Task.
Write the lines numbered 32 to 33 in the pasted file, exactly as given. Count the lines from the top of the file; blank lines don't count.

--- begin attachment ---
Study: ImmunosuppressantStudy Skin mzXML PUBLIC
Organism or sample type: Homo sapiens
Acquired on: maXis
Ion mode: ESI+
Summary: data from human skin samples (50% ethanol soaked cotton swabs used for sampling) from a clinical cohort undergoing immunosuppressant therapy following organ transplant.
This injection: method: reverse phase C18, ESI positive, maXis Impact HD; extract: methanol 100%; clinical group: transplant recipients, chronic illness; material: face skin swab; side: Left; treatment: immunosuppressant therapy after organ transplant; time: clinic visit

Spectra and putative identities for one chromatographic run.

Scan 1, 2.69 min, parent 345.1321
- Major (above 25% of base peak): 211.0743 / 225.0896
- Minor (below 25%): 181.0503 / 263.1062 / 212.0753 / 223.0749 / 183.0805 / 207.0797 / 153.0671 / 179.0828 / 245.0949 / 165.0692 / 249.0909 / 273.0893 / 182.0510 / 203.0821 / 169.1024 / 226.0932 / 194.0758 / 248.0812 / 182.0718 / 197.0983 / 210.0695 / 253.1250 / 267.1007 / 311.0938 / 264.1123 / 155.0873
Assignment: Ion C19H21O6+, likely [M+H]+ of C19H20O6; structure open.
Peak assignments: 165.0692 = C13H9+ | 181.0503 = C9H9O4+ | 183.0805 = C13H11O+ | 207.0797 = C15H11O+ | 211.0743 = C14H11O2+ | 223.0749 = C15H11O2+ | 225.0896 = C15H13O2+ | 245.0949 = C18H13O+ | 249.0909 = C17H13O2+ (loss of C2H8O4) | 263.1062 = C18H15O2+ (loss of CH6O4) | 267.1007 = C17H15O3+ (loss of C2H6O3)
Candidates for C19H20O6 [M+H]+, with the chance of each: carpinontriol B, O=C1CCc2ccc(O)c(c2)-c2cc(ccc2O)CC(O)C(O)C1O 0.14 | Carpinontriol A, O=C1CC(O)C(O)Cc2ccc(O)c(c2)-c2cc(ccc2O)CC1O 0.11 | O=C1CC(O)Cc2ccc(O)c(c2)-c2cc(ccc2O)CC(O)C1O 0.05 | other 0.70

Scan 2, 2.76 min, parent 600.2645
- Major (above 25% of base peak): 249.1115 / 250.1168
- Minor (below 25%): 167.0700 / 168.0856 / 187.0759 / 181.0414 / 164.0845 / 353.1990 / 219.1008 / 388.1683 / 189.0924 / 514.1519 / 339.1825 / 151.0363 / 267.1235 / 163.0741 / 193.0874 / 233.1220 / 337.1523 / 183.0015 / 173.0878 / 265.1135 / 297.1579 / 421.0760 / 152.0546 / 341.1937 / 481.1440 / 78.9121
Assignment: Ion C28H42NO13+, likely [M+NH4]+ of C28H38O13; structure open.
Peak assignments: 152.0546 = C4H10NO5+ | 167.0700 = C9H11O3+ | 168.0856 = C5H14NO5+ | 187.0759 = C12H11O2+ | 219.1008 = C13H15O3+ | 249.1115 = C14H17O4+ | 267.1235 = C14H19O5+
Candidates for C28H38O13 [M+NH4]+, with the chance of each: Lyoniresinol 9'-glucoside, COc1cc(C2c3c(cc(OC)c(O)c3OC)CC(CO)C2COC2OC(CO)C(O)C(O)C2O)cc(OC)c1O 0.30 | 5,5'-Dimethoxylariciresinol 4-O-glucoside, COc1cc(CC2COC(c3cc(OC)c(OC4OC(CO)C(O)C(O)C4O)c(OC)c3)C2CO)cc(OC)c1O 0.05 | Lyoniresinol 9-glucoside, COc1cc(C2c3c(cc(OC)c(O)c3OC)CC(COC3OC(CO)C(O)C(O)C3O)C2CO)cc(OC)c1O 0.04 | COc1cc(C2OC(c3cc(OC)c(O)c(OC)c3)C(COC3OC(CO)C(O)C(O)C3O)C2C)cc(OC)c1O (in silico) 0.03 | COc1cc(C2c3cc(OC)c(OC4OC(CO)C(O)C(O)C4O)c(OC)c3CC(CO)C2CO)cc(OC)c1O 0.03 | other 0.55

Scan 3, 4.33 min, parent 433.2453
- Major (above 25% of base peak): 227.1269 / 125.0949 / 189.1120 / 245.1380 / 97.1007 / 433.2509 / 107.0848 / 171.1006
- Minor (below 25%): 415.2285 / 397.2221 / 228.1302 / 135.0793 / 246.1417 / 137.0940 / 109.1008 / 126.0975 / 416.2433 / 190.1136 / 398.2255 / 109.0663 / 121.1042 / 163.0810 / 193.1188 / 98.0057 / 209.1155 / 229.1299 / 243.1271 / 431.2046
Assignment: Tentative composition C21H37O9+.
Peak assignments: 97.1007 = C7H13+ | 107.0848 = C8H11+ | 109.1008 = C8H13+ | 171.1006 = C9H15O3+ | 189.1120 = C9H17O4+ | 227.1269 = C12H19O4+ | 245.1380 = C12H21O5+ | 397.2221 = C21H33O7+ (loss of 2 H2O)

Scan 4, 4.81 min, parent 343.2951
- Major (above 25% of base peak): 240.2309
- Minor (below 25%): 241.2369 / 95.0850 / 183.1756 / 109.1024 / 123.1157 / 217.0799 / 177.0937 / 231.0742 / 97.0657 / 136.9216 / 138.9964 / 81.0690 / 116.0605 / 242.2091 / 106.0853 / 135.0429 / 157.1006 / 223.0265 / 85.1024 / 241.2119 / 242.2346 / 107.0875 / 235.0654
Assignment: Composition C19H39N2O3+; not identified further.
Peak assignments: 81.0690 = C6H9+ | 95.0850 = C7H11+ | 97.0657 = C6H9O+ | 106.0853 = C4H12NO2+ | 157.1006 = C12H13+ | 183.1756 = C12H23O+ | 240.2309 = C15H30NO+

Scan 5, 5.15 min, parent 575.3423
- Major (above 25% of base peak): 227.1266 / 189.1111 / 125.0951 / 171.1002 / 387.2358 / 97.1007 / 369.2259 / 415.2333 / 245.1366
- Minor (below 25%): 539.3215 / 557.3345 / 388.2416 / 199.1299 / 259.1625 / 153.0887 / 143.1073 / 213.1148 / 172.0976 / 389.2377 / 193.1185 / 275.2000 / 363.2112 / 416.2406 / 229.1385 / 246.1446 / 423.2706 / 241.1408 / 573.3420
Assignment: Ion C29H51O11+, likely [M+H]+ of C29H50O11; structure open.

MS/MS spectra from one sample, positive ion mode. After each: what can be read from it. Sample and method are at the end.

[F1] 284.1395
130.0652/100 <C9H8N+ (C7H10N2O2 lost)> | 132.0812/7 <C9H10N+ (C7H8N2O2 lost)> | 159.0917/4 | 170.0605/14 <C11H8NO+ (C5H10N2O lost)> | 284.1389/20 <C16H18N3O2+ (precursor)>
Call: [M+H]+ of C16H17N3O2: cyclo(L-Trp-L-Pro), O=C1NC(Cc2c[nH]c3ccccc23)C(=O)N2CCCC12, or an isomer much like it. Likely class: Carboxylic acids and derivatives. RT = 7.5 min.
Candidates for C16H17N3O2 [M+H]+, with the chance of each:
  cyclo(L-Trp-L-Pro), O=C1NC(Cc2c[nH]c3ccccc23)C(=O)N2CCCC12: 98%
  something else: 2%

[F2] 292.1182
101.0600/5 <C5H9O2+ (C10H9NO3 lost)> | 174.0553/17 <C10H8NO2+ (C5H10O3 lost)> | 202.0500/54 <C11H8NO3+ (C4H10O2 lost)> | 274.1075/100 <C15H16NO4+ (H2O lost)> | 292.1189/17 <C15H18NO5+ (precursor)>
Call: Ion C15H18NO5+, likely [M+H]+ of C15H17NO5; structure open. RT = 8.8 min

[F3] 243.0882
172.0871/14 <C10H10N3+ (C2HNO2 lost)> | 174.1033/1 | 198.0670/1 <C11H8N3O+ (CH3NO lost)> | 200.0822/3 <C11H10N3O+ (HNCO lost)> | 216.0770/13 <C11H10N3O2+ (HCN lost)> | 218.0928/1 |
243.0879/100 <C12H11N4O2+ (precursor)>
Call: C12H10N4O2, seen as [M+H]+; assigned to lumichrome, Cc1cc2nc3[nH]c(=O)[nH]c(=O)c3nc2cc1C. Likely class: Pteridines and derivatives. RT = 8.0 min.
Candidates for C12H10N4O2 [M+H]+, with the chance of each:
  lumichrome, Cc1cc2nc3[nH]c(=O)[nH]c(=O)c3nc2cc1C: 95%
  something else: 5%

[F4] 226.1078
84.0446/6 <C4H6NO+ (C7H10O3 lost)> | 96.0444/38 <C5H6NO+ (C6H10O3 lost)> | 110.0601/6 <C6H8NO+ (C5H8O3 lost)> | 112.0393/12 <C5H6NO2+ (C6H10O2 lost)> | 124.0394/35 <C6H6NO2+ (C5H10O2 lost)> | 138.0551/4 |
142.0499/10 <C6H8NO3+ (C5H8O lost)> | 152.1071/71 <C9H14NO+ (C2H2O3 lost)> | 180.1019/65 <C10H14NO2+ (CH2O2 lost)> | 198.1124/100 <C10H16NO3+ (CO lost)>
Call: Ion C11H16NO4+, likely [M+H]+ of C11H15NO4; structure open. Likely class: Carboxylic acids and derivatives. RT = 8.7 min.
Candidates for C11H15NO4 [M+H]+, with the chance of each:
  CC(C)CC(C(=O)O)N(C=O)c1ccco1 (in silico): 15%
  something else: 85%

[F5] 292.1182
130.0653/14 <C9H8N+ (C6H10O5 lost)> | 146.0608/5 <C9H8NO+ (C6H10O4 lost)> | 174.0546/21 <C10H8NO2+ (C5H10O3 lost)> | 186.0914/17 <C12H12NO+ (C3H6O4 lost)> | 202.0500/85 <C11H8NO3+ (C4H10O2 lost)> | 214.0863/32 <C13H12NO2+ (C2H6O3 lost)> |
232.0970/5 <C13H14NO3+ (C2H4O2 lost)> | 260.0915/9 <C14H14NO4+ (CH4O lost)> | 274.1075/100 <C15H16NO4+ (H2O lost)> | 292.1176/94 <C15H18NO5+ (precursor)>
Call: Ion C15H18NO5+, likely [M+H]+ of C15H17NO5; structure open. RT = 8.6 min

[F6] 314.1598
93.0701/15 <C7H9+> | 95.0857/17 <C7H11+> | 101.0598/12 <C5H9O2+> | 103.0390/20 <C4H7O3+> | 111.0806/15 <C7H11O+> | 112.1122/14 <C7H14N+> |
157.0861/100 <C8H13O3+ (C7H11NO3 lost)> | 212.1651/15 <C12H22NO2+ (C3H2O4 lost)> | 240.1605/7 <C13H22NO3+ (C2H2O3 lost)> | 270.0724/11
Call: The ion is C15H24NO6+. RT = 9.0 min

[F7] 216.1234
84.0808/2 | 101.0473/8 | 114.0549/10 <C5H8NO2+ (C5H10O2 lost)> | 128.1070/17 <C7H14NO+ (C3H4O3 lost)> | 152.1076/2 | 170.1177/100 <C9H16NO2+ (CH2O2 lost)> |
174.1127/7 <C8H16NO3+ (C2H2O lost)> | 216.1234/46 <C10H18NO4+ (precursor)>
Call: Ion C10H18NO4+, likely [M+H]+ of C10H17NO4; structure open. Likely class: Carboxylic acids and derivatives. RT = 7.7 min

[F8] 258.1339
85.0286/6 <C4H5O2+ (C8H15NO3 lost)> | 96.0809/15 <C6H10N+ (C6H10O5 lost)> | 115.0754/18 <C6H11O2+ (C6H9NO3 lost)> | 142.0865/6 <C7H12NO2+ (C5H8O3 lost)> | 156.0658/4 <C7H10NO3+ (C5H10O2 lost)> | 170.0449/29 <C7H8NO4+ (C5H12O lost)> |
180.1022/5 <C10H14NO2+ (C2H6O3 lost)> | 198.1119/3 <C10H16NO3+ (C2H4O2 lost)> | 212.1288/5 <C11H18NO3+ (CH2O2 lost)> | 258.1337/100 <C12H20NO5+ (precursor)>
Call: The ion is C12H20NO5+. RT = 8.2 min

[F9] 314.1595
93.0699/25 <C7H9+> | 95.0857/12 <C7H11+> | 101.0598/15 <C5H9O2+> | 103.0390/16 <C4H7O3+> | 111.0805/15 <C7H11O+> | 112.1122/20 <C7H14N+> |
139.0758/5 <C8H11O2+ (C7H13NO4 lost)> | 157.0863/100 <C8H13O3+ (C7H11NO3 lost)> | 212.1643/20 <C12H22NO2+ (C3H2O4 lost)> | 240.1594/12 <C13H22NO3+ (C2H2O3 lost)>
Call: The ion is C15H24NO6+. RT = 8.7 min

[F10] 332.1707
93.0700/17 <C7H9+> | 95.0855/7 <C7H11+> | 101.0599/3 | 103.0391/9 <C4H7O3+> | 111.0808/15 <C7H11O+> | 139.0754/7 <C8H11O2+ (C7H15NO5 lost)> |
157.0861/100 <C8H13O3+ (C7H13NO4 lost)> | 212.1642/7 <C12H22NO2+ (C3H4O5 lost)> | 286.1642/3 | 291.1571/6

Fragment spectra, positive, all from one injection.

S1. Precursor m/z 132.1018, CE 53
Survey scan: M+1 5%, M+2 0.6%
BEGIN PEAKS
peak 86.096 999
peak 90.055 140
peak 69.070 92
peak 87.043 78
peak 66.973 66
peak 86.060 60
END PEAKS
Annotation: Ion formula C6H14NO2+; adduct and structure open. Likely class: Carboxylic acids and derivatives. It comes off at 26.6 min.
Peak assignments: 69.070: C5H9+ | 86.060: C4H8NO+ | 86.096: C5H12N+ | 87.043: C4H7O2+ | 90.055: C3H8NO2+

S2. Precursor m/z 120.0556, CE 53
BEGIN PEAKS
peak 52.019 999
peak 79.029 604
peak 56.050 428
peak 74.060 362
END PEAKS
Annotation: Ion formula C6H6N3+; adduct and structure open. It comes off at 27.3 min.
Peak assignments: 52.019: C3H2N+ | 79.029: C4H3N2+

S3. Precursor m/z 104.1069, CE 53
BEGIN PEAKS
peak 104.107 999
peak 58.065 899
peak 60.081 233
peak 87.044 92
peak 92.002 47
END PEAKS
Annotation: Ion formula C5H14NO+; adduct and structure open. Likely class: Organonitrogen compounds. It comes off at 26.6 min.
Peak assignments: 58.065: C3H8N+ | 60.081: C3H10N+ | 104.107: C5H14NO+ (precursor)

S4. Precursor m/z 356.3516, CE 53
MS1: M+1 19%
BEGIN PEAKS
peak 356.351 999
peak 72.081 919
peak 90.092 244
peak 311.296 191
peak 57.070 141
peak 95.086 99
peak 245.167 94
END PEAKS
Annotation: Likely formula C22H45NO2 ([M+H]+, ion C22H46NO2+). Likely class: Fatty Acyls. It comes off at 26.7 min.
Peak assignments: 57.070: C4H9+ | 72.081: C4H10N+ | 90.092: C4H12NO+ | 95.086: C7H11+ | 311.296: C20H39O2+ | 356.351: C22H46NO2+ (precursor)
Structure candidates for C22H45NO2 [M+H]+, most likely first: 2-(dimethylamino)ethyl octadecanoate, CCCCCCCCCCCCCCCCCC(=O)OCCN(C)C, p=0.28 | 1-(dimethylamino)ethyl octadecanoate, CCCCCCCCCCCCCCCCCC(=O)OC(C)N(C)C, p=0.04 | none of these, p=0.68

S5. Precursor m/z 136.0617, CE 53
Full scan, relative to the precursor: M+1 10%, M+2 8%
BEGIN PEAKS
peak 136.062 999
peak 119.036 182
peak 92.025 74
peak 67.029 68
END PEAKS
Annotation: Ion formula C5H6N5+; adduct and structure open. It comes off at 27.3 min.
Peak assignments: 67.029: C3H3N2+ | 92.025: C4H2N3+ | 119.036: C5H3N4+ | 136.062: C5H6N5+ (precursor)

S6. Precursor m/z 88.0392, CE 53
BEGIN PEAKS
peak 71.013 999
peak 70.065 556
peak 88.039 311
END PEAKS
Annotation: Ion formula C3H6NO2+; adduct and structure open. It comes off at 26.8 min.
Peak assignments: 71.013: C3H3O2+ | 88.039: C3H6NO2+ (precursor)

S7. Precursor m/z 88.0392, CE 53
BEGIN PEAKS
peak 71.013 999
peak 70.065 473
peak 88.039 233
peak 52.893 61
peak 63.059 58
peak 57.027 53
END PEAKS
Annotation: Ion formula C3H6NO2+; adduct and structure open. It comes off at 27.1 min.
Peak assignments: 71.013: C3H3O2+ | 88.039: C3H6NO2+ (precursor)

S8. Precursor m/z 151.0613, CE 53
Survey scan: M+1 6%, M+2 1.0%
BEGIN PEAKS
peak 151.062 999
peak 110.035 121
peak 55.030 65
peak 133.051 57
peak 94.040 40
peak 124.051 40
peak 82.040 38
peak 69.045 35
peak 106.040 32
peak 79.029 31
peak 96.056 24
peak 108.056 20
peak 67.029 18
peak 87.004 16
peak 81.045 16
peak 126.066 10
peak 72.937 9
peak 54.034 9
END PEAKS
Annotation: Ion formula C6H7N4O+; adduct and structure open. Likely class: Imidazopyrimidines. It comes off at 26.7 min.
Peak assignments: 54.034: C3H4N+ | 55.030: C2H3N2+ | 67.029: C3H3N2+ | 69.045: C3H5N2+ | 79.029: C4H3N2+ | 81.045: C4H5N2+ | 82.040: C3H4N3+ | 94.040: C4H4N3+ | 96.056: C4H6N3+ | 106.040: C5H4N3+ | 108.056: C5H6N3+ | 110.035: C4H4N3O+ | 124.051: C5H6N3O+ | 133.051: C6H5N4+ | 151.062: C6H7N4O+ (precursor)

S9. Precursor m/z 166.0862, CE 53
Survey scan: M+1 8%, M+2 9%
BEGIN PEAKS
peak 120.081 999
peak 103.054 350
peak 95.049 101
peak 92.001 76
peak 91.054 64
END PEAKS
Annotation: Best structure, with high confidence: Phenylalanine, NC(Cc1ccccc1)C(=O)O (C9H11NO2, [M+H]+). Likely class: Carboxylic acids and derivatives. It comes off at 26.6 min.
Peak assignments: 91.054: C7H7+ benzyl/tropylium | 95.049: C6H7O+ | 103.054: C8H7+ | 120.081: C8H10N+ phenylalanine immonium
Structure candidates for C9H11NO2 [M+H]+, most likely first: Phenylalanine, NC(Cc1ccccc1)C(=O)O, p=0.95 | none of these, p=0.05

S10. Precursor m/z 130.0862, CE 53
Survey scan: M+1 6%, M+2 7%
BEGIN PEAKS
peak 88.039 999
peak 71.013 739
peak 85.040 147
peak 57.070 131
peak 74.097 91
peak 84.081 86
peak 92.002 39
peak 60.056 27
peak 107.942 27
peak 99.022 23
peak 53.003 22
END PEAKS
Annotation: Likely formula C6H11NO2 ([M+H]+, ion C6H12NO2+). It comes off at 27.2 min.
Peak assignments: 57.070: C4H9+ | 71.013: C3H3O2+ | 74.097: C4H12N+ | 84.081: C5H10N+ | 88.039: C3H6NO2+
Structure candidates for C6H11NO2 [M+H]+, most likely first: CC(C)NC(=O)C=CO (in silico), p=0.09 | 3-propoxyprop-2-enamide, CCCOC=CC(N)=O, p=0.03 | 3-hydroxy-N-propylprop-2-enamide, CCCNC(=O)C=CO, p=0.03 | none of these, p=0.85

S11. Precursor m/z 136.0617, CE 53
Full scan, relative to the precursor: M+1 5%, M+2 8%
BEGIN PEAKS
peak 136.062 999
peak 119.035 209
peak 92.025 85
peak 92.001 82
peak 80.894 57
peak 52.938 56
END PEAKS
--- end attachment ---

- Minor (below 25%): 539.3215 / 557.3345 / 388.2416 / 199.1299 / 259.1625 / 153.0887 / 143.1073 / 213.1148 / 172.0976 / 389.2377 / 193.1185 / 275.2000 / 363.2112 / 416.2406 / 229.1385 / 246.1446 / 423.2706 / 241.1408 / 573.3420
Assignment: Ion C29H51O11+, likely [M+H]+ of C29H50O11; structure open.